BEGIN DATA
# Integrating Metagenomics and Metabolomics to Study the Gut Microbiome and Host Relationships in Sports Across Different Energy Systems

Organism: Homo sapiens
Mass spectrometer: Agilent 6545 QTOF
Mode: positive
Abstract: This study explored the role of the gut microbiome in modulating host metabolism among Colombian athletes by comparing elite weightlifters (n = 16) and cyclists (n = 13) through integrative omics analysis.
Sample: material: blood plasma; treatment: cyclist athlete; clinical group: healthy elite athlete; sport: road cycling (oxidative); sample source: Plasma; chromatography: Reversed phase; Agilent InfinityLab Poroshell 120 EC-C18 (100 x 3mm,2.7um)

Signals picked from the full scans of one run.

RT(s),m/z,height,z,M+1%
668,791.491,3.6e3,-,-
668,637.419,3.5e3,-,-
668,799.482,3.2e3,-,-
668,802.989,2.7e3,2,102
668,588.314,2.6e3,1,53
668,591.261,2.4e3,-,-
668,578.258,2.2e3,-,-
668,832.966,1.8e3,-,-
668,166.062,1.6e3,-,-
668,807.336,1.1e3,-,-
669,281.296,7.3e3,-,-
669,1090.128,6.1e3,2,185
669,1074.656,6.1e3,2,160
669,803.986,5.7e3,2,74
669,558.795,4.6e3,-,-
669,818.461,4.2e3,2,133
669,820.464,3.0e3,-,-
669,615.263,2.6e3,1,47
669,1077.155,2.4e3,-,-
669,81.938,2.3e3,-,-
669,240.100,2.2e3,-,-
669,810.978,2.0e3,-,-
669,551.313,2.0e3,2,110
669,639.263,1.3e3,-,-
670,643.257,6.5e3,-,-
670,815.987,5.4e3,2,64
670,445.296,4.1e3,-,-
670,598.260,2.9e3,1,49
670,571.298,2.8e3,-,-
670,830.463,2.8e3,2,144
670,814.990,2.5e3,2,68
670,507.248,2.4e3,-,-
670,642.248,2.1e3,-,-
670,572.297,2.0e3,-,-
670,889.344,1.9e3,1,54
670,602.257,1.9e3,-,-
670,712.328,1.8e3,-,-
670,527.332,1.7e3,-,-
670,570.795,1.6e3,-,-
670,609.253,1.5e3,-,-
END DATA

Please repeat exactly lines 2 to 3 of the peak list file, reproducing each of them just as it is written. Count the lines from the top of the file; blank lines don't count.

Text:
Organism: Homo sapiens
Mass spectrometer: Agilent 6545 QTOF